Most uppers floor in a building are suspended timber floors. These are timber beams with either floor boards or chipboard sheets over the top. The ground floors of many pre-war buildings are of a similar construction. These floors give an accessible cavity in which the drain and associated waste pipe can be located. If you can see the floor it is often possible to work out exactly where the joists are and which direction they run to work out a position for the drain and the pipe run.
Direction of floor boarding indicates joist direction to help plan waste pipe layout
Solid floors are normally a concrete screed. In older buildings this may be a little as 50mm deep direct on to the earth possibly with a damp proof membrane under it. (note: If the damp proof membrane has to be breached to get the necessary depth it must be repaired.)
Later buildings would have a sand and cement screed over a concrete slab and modern builds will have insulation in the floor as well. In all cases on a ground floor it will be possible to cut and breakout enough concrete to recess the drain and waste pipe.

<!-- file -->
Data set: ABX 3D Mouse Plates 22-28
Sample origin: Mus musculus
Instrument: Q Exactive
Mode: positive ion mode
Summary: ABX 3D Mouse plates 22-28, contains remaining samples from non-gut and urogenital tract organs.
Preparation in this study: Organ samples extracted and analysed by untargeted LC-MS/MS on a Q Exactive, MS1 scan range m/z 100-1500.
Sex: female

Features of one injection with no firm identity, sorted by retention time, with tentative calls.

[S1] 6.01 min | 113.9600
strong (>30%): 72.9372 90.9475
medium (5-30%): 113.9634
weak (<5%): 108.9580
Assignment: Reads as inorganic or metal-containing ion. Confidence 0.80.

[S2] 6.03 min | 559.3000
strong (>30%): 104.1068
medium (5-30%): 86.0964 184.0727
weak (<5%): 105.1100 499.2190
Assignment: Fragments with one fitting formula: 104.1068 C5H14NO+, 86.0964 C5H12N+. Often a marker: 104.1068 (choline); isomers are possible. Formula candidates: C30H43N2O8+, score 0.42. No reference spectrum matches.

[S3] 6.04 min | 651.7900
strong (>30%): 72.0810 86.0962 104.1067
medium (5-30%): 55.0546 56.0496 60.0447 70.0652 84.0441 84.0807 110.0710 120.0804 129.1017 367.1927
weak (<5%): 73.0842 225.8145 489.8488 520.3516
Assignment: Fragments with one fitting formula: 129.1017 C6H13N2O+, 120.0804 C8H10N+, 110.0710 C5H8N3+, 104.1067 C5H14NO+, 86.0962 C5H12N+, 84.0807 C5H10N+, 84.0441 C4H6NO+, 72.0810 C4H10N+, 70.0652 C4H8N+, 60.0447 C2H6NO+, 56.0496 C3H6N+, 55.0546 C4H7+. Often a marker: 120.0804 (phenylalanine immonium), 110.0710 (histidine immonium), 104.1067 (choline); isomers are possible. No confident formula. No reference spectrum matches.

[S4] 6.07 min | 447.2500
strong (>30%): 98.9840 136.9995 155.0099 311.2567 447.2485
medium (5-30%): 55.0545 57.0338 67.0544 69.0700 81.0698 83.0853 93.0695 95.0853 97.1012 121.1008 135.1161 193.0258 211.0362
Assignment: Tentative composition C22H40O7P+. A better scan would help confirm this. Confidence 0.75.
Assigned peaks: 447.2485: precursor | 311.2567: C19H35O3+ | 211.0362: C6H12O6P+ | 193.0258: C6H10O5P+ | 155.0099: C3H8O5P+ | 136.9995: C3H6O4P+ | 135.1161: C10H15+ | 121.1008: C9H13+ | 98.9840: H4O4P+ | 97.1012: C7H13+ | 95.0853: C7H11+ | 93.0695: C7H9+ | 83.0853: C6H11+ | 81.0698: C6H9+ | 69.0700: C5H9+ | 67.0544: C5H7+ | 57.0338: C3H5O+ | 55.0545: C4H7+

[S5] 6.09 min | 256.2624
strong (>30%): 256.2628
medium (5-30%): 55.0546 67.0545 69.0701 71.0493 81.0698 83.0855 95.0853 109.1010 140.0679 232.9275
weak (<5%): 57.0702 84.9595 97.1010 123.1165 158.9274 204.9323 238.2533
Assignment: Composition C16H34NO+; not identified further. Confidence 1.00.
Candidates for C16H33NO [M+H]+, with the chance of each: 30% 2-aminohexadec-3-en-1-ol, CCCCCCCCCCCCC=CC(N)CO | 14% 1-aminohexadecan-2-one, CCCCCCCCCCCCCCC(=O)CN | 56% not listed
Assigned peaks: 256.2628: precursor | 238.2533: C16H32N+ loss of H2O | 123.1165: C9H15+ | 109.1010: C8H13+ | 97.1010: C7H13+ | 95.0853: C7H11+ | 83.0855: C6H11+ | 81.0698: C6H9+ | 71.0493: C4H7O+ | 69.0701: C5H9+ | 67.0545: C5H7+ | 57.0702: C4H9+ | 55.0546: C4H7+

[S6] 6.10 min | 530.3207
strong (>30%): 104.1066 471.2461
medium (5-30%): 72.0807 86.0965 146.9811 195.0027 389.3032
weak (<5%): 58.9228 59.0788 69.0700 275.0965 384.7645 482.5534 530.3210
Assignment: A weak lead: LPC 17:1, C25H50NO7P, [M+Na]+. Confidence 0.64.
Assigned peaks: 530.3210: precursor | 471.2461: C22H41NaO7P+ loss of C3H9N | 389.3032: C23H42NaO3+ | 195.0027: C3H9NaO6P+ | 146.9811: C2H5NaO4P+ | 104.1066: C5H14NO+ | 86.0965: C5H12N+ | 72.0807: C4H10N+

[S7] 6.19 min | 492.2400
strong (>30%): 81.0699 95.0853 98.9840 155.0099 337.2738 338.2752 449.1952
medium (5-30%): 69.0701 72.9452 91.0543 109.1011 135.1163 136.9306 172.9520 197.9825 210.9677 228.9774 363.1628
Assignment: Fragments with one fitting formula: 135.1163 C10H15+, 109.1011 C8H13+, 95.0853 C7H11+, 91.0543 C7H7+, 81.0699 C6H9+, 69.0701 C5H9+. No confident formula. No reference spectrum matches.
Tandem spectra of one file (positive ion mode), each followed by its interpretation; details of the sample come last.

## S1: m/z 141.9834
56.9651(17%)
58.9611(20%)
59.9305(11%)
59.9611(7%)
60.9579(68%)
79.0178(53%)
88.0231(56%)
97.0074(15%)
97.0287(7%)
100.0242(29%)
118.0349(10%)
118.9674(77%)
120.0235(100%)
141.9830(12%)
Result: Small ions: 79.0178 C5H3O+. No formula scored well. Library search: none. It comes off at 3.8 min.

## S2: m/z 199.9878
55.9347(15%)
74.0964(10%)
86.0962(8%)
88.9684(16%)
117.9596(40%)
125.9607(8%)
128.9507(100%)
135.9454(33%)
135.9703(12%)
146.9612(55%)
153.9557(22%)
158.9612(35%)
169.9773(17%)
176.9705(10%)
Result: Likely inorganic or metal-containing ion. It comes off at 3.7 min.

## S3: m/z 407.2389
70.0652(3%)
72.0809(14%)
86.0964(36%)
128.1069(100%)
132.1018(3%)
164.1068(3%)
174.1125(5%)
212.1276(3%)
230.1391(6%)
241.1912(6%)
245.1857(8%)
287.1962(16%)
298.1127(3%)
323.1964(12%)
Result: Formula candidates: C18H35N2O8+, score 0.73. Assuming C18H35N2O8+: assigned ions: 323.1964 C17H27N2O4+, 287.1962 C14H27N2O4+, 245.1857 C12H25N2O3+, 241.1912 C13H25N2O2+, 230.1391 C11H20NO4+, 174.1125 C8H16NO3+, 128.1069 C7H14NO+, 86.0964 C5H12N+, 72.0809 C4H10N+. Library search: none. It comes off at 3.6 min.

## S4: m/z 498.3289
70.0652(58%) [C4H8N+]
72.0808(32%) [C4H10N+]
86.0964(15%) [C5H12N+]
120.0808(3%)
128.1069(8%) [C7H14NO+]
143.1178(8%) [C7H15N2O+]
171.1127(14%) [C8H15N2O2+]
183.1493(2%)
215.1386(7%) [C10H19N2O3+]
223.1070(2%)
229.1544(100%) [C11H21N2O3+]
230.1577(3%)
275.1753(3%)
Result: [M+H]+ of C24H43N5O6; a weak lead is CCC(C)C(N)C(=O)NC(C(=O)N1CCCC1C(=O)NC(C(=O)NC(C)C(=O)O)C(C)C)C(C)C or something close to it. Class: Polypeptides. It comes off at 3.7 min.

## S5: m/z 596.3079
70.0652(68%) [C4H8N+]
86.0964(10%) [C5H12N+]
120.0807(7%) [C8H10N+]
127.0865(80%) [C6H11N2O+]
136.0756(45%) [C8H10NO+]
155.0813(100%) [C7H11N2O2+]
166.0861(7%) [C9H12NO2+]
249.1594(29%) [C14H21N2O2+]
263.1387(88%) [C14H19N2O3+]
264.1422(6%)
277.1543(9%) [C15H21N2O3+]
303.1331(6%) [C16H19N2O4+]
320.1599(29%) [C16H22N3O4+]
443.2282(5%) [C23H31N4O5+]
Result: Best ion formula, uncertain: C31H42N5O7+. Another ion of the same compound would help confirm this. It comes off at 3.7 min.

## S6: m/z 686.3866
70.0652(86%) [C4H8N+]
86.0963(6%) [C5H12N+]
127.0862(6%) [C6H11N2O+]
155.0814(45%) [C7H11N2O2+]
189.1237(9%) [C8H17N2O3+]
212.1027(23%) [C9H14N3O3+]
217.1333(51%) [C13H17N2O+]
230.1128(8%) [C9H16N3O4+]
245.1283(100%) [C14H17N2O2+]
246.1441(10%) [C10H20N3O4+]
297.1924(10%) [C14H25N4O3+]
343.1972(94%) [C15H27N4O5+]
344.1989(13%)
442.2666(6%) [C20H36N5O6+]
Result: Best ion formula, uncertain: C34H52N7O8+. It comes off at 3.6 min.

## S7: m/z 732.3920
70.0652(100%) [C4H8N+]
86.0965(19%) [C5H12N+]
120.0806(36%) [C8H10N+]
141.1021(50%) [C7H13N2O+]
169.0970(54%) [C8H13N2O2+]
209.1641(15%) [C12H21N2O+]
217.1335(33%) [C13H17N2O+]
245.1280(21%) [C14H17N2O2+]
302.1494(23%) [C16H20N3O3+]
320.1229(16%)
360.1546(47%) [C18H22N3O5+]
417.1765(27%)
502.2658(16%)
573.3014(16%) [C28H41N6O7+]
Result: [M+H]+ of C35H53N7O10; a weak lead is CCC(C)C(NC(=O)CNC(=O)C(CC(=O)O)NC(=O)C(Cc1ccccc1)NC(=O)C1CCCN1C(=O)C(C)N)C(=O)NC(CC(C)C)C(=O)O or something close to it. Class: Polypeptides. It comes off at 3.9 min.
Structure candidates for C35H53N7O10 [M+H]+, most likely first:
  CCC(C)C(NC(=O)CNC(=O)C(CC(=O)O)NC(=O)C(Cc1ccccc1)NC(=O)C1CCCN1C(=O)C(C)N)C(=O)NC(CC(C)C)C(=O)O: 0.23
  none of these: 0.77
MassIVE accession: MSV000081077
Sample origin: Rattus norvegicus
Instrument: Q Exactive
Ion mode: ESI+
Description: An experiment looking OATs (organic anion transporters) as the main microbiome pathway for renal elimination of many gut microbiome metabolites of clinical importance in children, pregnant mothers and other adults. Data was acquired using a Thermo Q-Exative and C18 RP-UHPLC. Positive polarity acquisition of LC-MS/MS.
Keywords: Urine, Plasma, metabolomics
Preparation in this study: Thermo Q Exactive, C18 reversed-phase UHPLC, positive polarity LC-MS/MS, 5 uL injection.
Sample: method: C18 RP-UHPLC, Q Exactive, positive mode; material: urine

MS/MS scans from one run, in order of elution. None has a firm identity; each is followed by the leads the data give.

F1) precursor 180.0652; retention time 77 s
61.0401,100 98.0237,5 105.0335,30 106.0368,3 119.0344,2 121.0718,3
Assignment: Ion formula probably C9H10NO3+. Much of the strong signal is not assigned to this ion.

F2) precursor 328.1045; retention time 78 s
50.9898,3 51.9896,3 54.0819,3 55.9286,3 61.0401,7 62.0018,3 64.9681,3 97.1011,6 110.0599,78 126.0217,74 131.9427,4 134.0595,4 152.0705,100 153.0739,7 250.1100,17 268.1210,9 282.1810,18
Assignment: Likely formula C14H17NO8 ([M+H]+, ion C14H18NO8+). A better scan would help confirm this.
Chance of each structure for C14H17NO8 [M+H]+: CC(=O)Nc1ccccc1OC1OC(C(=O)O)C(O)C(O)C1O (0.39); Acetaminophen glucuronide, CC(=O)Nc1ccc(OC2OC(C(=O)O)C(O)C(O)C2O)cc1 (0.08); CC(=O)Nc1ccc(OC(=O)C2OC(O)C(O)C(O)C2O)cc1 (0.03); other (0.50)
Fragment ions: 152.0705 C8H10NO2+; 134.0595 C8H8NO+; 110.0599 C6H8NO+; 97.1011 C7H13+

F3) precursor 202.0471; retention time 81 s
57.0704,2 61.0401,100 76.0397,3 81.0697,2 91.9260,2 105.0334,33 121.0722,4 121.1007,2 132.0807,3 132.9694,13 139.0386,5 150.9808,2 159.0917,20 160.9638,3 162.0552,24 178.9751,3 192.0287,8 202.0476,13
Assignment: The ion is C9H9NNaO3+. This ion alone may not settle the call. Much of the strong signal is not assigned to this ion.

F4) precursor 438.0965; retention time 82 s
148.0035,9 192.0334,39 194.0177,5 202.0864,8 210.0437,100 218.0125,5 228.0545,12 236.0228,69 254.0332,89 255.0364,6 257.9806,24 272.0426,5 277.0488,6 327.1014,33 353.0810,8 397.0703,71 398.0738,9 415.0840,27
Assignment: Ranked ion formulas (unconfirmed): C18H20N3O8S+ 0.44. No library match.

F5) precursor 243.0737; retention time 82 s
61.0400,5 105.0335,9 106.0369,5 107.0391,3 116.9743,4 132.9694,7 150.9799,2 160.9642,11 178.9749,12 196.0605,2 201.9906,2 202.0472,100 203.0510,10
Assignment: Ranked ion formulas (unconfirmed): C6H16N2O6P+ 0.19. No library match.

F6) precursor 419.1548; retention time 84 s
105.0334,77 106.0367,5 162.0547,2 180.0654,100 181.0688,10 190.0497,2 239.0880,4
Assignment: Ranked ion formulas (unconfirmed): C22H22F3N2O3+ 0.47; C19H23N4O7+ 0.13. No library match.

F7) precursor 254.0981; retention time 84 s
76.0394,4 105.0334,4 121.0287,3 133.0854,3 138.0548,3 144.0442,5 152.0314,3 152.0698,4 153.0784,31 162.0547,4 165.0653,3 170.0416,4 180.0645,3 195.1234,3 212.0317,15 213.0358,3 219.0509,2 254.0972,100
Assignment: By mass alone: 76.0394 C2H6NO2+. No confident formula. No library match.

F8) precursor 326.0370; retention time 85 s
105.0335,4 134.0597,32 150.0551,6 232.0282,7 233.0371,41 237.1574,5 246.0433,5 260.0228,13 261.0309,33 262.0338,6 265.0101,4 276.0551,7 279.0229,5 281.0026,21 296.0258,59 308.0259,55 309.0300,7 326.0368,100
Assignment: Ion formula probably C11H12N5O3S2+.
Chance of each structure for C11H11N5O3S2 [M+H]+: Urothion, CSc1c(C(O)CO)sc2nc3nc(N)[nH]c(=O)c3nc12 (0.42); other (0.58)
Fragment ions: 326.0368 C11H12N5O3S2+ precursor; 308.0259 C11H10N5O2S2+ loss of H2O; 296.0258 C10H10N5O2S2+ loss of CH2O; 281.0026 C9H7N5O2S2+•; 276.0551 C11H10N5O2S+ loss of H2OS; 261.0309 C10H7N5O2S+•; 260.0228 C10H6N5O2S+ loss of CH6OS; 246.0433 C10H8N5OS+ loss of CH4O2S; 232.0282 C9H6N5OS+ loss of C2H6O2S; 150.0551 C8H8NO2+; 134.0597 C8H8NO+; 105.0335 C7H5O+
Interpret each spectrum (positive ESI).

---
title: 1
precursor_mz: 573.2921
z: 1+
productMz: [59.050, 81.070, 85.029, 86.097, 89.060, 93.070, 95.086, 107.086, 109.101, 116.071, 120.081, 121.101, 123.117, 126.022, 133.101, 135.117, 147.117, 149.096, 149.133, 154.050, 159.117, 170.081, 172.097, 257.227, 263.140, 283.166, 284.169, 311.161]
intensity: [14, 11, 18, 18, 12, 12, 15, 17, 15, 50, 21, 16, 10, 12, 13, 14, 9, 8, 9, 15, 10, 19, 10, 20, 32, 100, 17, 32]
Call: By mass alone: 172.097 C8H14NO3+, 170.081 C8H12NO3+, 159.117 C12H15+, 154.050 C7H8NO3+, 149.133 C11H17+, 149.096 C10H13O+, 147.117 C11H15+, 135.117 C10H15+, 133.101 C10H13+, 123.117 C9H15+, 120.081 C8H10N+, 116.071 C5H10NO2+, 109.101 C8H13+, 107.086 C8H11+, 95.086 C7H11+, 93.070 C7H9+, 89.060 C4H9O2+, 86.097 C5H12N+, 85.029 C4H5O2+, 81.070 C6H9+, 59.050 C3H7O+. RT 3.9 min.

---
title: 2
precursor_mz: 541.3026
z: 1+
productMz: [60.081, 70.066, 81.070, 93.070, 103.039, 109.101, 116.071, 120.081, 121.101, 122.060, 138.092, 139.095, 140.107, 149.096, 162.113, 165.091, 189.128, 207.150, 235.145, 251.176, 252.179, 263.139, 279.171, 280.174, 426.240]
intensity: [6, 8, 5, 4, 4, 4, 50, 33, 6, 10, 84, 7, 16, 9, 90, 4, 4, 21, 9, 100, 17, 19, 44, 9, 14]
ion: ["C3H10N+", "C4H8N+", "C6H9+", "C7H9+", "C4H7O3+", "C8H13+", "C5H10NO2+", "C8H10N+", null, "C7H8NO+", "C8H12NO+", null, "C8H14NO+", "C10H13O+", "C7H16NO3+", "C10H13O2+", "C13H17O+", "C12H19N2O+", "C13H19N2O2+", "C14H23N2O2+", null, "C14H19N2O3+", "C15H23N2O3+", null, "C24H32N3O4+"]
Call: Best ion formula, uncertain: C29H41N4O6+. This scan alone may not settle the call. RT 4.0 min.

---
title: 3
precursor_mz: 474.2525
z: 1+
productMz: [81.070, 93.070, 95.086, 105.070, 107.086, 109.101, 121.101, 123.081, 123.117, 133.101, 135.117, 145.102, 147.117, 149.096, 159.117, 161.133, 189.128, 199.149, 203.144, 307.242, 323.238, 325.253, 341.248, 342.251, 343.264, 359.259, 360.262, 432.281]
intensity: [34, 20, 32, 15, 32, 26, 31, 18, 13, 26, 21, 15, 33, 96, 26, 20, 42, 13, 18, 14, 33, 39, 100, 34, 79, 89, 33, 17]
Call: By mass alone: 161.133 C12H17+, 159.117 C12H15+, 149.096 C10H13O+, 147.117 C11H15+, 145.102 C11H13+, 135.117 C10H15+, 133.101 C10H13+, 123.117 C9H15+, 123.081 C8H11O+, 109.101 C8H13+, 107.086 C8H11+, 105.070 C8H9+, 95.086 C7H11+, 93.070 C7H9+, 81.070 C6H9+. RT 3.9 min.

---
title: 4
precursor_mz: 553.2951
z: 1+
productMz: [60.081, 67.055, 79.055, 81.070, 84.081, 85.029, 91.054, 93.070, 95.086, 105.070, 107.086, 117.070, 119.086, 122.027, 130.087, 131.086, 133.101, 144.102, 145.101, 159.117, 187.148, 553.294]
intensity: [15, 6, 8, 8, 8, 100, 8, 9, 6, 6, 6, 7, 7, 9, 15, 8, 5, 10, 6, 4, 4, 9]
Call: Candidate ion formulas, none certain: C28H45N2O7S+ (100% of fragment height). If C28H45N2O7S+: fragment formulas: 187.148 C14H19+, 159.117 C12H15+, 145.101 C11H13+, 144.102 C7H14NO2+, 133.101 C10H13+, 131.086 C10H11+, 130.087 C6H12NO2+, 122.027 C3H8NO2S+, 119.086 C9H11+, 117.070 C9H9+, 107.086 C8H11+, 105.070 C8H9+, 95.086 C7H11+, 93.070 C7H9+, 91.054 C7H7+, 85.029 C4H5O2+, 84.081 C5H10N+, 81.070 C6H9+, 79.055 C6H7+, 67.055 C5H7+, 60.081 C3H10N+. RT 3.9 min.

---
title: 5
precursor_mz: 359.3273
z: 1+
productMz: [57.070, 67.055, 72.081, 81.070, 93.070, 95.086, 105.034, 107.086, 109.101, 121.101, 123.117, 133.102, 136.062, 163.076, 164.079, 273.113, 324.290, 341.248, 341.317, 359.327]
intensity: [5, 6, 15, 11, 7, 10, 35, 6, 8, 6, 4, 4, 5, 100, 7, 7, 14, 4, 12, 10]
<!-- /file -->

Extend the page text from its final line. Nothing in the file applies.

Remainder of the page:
If it is a solid suspended floor the structural elements should not be cut through although parts of the top screed can be removed.
If the floor contains wet under floor heating then great care should be taken. It is likely that the wet room floor will have to be raised slightly to accommodate the drain and waste pipe.
If fitting a standard drain and waste on to a solid floor restricts your perfect design a solution is available. An ultra slim pumped drain is available these also allow a wet room to be installed in basements, below normal drainage levels.
Wetroom Kits for Suspended Timber Floors
The easiest type of kit to install is the Maxxus structural deck. This is a solid reinforced deck that can span joists so the existing floor boards or chipboard can be cut away and the Maxxus deck fixed in their place to give a level floor. Various sizes are available for use with a square/round or linear drain. The Maxxus is also suitable for vinyl covering instead of tiling.
Structural wetroom deck set in to existing timber floor.